It is a welcome and encouraging takeaway that the RBI had tested the proposed solutions through three pilot programs conducted over the course of about a year in different parts of India. Basis the feedback, the RBI thought it prudent to roll out the framework. This appears a well-planned and thought-out approach and sets a precedent for RBI and an example for other industry regulators to consider piloting proposed product and technology solutions before issuing enabling framework for its implementation in the sector.
The framework appears clear on the compliance requirements and criteria for implementation of the framework by banks and payment system operators. The RBI has not mandated specific technological solutions. Presumably, this may be left to the industry players to develop, test and deploy relevant product solutions to enable their users to transact in offline mode.
We would need to watch for instance, whether debit cards currently in use can be used for offline payments; or whether fresh debit cards would need to be issued that would be compliant for use in offline mode. For instance, cards with specific radio frequency identification (RFID) technology were issued to make them compliant for near-field communication (NFC) contactless payments.
Reference to mobile device is interesting as one of the possible solutions. Banks and payment service providers may work out some solutions of embedded software with device companies. Banks, payment service providers and perhaps card networks may need to discuss and work with telecom and internet service providers on aspects such as processing payments through point-of-sale (PoS) terminals, mobile devices etc. either with or in the absence of network, and communicating transaction alerts to the user upon the user receiving connectivity.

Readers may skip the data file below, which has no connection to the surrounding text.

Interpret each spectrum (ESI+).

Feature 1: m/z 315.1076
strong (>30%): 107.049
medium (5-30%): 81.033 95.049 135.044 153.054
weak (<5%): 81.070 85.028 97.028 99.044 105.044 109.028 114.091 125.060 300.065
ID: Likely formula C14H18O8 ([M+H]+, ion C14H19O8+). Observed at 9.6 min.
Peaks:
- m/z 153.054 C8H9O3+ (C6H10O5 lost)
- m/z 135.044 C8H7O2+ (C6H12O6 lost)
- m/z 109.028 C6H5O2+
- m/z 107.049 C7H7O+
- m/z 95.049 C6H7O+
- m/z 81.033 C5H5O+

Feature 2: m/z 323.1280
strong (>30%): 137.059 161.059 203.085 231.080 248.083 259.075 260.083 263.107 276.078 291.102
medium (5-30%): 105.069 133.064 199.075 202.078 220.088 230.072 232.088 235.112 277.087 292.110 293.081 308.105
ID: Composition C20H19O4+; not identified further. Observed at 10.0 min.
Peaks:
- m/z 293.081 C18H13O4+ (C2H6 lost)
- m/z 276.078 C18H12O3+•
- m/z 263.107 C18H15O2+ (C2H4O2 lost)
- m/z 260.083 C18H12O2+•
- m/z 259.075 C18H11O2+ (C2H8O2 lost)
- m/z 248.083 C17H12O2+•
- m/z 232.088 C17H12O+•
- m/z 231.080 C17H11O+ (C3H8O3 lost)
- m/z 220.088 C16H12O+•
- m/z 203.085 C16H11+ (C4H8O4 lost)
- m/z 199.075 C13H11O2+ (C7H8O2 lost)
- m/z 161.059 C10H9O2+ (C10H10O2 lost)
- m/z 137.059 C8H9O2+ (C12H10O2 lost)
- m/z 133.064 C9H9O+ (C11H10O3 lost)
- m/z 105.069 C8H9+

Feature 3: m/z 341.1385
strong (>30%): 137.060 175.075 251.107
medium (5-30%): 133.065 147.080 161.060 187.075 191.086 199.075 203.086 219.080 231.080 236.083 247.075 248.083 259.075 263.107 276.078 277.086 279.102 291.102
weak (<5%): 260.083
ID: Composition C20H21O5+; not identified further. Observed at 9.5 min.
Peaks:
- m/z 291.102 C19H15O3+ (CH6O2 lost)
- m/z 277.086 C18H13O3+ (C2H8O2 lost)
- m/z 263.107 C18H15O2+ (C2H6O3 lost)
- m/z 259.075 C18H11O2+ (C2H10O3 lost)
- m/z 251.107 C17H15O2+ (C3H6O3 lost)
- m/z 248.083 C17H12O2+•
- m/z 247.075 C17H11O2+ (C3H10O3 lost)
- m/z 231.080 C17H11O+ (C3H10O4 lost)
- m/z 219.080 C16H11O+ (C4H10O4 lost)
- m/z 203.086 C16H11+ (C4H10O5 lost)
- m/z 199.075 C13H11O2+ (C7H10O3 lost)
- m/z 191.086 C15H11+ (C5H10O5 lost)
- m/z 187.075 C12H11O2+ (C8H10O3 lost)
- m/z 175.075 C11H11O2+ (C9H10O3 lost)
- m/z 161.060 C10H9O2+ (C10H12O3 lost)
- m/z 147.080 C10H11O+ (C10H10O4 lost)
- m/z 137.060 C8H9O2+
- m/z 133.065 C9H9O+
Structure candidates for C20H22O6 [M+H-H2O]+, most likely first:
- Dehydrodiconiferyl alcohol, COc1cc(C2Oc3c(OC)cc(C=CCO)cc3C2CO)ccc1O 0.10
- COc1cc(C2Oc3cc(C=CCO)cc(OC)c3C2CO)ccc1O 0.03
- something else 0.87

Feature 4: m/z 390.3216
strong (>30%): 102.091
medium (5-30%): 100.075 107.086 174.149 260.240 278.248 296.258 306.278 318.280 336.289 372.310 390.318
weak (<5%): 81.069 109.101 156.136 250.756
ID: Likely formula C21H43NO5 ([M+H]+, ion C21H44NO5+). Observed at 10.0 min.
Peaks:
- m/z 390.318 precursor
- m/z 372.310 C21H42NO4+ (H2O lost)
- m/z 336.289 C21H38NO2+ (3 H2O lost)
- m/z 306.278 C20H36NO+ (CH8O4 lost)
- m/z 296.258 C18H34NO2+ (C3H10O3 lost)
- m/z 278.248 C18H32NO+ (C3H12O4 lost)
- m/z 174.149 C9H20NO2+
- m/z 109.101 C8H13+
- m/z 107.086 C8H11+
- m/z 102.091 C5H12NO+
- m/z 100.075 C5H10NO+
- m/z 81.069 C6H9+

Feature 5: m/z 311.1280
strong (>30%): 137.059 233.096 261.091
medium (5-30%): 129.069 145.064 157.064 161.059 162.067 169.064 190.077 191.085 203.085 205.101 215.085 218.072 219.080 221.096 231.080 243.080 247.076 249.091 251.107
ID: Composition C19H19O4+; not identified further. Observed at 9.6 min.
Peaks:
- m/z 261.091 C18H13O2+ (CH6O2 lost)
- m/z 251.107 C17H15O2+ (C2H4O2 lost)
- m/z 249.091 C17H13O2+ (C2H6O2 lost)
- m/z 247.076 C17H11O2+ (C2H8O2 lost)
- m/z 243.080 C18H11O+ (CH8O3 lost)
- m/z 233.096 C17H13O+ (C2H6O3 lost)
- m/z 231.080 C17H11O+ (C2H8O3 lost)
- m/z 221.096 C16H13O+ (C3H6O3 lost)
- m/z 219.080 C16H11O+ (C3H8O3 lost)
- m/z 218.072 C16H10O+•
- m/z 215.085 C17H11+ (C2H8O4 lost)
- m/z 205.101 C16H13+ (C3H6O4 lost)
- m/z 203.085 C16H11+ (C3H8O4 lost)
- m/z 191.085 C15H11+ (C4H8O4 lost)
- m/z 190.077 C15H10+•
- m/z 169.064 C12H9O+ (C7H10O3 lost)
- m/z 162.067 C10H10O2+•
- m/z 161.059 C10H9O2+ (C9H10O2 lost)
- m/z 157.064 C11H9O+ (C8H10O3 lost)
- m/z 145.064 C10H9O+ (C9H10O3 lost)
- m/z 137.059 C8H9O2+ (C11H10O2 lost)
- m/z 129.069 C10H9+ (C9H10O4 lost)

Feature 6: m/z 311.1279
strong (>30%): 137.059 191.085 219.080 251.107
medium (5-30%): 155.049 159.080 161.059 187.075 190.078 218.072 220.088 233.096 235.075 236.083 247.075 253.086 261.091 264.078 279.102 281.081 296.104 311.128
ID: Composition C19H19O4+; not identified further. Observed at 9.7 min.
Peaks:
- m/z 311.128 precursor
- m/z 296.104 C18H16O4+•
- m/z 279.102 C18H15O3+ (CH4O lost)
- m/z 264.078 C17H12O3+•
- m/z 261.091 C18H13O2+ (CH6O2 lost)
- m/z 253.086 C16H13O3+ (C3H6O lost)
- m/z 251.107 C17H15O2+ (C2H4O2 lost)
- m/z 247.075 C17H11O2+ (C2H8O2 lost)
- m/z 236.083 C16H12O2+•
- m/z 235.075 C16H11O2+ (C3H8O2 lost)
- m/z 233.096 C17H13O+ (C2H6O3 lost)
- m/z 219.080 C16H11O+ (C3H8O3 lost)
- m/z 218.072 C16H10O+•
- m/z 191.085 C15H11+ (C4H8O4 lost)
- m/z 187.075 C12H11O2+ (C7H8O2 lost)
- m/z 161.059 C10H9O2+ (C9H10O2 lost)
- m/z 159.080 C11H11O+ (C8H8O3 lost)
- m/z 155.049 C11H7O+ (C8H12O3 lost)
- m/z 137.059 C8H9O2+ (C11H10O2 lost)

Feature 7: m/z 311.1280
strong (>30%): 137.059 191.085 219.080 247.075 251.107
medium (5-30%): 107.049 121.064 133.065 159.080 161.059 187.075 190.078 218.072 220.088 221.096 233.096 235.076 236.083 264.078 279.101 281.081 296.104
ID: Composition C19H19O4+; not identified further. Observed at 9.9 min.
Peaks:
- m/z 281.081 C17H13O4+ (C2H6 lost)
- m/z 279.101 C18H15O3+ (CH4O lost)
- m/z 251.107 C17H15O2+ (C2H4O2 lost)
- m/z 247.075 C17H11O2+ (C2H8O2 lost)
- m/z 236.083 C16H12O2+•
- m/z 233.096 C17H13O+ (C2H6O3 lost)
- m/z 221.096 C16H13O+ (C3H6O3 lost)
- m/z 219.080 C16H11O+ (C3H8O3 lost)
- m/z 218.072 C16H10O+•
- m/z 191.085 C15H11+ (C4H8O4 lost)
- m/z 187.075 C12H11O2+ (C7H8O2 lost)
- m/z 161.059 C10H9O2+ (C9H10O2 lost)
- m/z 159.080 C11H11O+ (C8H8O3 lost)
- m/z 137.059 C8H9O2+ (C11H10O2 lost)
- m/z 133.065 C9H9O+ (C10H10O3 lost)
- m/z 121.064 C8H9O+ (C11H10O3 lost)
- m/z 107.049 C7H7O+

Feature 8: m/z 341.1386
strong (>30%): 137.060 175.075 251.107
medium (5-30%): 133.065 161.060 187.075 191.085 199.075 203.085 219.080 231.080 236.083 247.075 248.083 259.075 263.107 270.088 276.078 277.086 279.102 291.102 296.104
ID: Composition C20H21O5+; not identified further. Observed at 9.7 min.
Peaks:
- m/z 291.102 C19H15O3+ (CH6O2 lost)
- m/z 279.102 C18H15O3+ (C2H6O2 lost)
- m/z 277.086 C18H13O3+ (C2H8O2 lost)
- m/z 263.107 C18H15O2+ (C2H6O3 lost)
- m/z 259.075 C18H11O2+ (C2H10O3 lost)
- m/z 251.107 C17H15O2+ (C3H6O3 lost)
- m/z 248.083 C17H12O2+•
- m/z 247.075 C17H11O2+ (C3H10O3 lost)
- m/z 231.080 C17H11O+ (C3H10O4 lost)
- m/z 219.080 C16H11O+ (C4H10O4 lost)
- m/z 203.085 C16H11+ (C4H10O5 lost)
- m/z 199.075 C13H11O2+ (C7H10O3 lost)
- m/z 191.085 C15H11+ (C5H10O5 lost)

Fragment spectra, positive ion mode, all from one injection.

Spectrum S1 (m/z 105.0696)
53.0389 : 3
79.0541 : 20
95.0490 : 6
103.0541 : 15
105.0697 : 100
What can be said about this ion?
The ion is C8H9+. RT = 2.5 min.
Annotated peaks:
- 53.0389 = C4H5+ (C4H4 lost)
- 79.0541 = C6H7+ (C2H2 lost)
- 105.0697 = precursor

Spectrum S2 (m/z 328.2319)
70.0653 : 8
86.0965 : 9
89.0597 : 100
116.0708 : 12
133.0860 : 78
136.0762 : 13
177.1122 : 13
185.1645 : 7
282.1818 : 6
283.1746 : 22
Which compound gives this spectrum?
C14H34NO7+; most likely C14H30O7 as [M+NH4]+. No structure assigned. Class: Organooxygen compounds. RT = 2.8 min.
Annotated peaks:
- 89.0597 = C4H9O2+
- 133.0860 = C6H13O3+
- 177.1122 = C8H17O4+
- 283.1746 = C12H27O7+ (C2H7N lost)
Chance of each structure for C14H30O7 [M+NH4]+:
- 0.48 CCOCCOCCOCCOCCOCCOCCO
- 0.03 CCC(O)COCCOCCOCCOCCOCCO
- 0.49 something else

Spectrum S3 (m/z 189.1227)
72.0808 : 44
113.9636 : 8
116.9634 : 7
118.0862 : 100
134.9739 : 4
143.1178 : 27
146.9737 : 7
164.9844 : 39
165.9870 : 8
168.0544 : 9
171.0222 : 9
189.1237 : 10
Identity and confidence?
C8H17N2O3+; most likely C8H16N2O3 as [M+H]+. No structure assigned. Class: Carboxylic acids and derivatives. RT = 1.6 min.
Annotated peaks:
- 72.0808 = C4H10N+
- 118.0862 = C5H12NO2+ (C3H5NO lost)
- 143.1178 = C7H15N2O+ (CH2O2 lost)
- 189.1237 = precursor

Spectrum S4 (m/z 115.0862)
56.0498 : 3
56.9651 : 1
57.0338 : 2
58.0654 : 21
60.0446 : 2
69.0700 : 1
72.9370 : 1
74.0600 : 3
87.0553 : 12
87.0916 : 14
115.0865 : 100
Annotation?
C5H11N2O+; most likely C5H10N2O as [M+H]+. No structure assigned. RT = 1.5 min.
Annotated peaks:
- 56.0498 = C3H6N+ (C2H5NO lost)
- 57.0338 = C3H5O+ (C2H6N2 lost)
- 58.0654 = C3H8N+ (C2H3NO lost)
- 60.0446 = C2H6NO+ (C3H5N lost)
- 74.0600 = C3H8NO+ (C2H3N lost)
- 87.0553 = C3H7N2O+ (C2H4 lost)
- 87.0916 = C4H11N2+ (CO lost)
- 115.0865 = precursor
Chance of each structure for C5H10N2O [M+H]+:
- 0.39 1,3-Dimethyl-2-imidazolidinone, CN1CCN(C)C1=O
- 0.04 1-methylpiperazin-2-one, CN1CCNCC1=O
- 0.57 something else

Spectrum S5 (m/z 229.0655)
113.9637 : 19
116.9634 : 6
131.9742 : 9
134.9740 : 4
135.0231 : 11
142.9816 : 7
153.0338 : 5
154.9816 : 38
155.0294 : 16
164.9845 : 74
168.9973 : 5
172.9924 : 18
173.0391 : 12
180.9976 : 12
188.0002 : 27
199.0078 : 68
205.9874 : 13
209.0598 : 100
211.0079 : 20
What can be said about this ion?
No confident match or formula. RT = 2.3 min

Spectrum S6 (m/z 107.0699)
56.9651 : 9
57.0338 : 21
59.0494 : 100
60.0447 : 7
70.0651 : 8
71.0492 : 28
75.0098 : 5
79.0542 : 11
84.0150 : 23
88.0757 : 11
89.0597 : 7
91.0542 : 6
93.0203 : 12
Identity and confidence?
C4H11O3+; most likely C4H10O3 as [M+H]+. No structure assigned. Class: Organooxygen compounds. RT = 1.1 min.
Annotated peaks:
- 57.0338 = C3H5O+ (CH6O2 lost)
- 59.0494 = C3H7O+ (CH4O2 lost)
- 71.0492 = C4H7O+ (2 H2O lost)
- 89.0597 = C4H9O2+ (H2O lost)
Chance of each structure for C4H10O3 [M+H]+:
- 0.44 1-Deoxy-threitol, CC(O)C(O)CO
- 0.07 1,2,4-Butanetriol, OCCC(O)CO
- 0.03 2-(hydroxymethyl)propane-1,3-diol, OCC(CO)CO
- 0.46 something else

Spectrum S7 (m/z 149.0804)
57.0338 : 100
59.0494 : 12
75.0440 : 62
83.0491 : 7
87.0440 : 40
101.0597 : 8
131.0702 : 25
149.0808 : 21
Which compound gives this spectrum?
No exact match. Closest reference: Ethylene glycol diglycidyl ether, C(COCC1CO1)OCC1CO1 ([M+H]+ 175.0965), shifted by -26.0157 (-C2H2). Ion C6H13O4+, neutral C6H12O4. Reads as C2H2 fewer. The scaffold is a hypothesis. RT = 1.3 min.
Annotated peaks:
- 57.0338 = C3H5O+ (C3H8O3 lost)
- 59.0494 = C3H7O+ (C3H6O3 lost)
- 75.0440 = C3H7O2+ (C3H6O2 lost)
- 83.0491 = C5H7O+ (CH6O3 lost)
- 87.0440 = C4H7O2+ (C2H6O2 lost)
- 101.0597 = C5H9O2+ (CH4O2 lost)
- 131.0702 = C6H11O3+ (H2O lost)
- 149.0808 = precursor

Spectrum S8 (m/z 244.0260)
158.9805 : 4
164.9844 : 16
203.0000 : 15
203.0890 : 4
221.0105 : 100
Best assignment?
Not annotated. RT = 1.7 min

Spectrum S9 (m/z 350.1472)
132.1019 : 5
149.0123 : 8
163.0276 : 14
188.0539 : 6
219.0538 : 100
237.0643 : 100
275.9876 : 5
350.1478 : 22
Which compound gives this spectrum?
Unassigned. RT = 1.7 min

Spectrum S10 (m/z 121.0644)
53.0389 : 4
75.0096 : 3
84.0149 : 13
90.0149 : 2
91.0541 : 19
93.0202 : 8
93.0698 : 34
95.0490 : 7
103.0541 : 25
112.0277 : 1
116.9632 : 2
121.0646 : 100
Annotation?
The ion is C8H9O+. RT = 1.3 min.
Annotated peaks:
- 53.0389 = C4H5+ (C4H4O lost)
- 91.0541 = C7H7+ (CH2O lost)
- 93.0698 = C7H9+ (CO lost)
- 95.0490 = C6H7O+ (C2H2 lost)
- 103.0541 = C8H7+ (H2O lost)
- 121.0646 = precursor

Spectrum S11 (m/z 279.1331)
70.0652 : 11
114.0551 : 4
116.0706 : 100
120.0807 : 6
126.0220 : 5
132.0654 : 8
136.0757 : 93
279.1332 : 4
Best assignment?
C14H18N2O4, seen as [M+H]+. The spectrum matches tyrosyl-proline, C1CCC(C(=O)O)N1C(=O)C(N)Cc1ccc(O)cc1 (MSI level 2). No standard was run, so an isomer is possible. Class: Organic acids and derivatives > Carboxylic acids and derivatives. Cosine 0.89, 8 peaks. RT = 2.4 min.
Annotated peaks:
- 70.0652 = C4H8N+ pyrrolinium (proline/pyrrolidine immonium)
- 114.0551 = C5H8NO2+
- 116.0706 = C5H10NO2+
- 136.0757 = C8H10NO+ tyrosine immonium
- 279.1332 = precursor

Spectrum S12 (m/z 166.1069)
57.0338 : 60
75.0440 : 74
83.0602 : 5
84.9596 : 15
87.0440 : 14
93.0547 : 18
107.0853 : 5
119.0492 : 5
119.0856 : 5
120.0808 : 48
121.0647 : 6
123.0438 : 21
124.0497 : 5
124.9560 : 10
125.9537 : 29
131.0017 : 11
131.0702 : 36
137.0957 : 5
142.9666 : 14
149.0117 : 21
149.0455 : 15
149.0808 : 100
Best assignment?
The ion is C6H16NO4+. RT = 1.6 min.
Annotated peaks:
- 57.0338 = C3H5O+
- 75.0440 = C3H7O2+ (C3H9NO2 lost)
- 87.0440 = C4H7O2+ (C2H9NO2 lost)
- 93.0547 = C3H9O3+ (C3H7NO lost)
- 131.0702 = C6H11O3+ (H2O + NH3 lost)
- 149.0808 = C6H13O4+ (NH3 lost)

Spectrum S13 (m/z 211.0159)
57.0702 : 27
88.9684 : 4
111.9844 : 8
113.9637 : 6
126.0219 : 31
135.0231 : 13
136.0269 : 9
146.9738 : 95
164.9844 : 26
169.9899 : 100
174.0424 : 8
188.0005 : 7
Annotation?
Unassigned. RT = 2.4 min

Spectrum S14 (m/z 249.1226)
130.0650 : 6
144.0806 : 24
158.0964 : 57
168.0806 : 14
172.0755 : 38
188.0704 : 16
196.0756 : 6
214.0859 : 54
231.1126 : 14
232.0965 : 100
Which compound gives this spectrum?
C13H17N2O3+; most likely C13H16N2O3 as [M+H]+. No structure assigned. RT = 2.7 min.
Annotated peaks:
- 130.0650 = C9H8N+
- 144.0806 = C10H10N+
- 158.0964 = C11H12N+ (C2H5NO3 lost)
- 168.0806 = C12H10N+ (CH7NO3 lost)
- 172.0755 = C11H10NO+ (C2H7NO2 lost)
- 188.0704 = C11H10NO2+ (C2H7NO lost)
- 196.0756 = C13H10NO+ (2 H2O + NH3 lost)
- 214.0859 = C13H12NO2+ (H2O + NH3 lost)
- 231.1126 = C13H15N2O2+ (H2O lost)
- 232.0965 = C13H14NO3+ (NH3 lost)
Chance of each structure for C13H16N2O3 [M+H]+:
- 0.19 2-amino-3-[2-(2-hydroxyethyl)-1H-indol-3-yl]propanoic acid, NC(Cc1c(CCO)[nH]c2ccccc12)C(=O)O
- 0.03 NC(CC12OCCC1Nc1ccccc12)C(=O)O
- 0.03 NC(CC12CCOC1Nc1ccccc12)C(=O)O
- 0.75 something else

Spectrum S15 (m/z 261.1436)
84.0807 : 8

The framework is left to the banks and payment system operators to implement, at their ‘desire’ and is not a mandatory obligation placed on them. Given recent trends, for instance the new recurring payments e-mandate registration framework that took effect in October 1, 2021 (after multiple extensions), banks have been slow in developing and deploying technology solutions and infrastructure, and may also take a backseat in implementing offline payments for their users, especially if not adequately incentivised. It would be interesting to observe if RBI continues the push for offline payments and ultimately mandates the banks and payment system operators to implement the framework.
Kirana shops the winner
In a world increasingly dominated by the internet and e-commerce, this step appears to benefit the ‘kirana’ shops or local family-run shops, grocers and vendors the most. With an abundance of them in semi-urban and rural India where mobile data and internet connectivity may be infrequent, low or absent, footfall at such shops are bound to increase if consumers can transact through their card, mobile or e-wallet in offline mode for small value purchases like household items and groceries.
The framework may also benefit local merchants and vendors in such regions that facilitate low value mobile recharges, lottery ticket sales, wallet reloading and sale of gaming or content related vouchers. Such transactions, that may typically be settled in cash by the consumer, could be done offline via the user’s card, e-wallet or mobile device.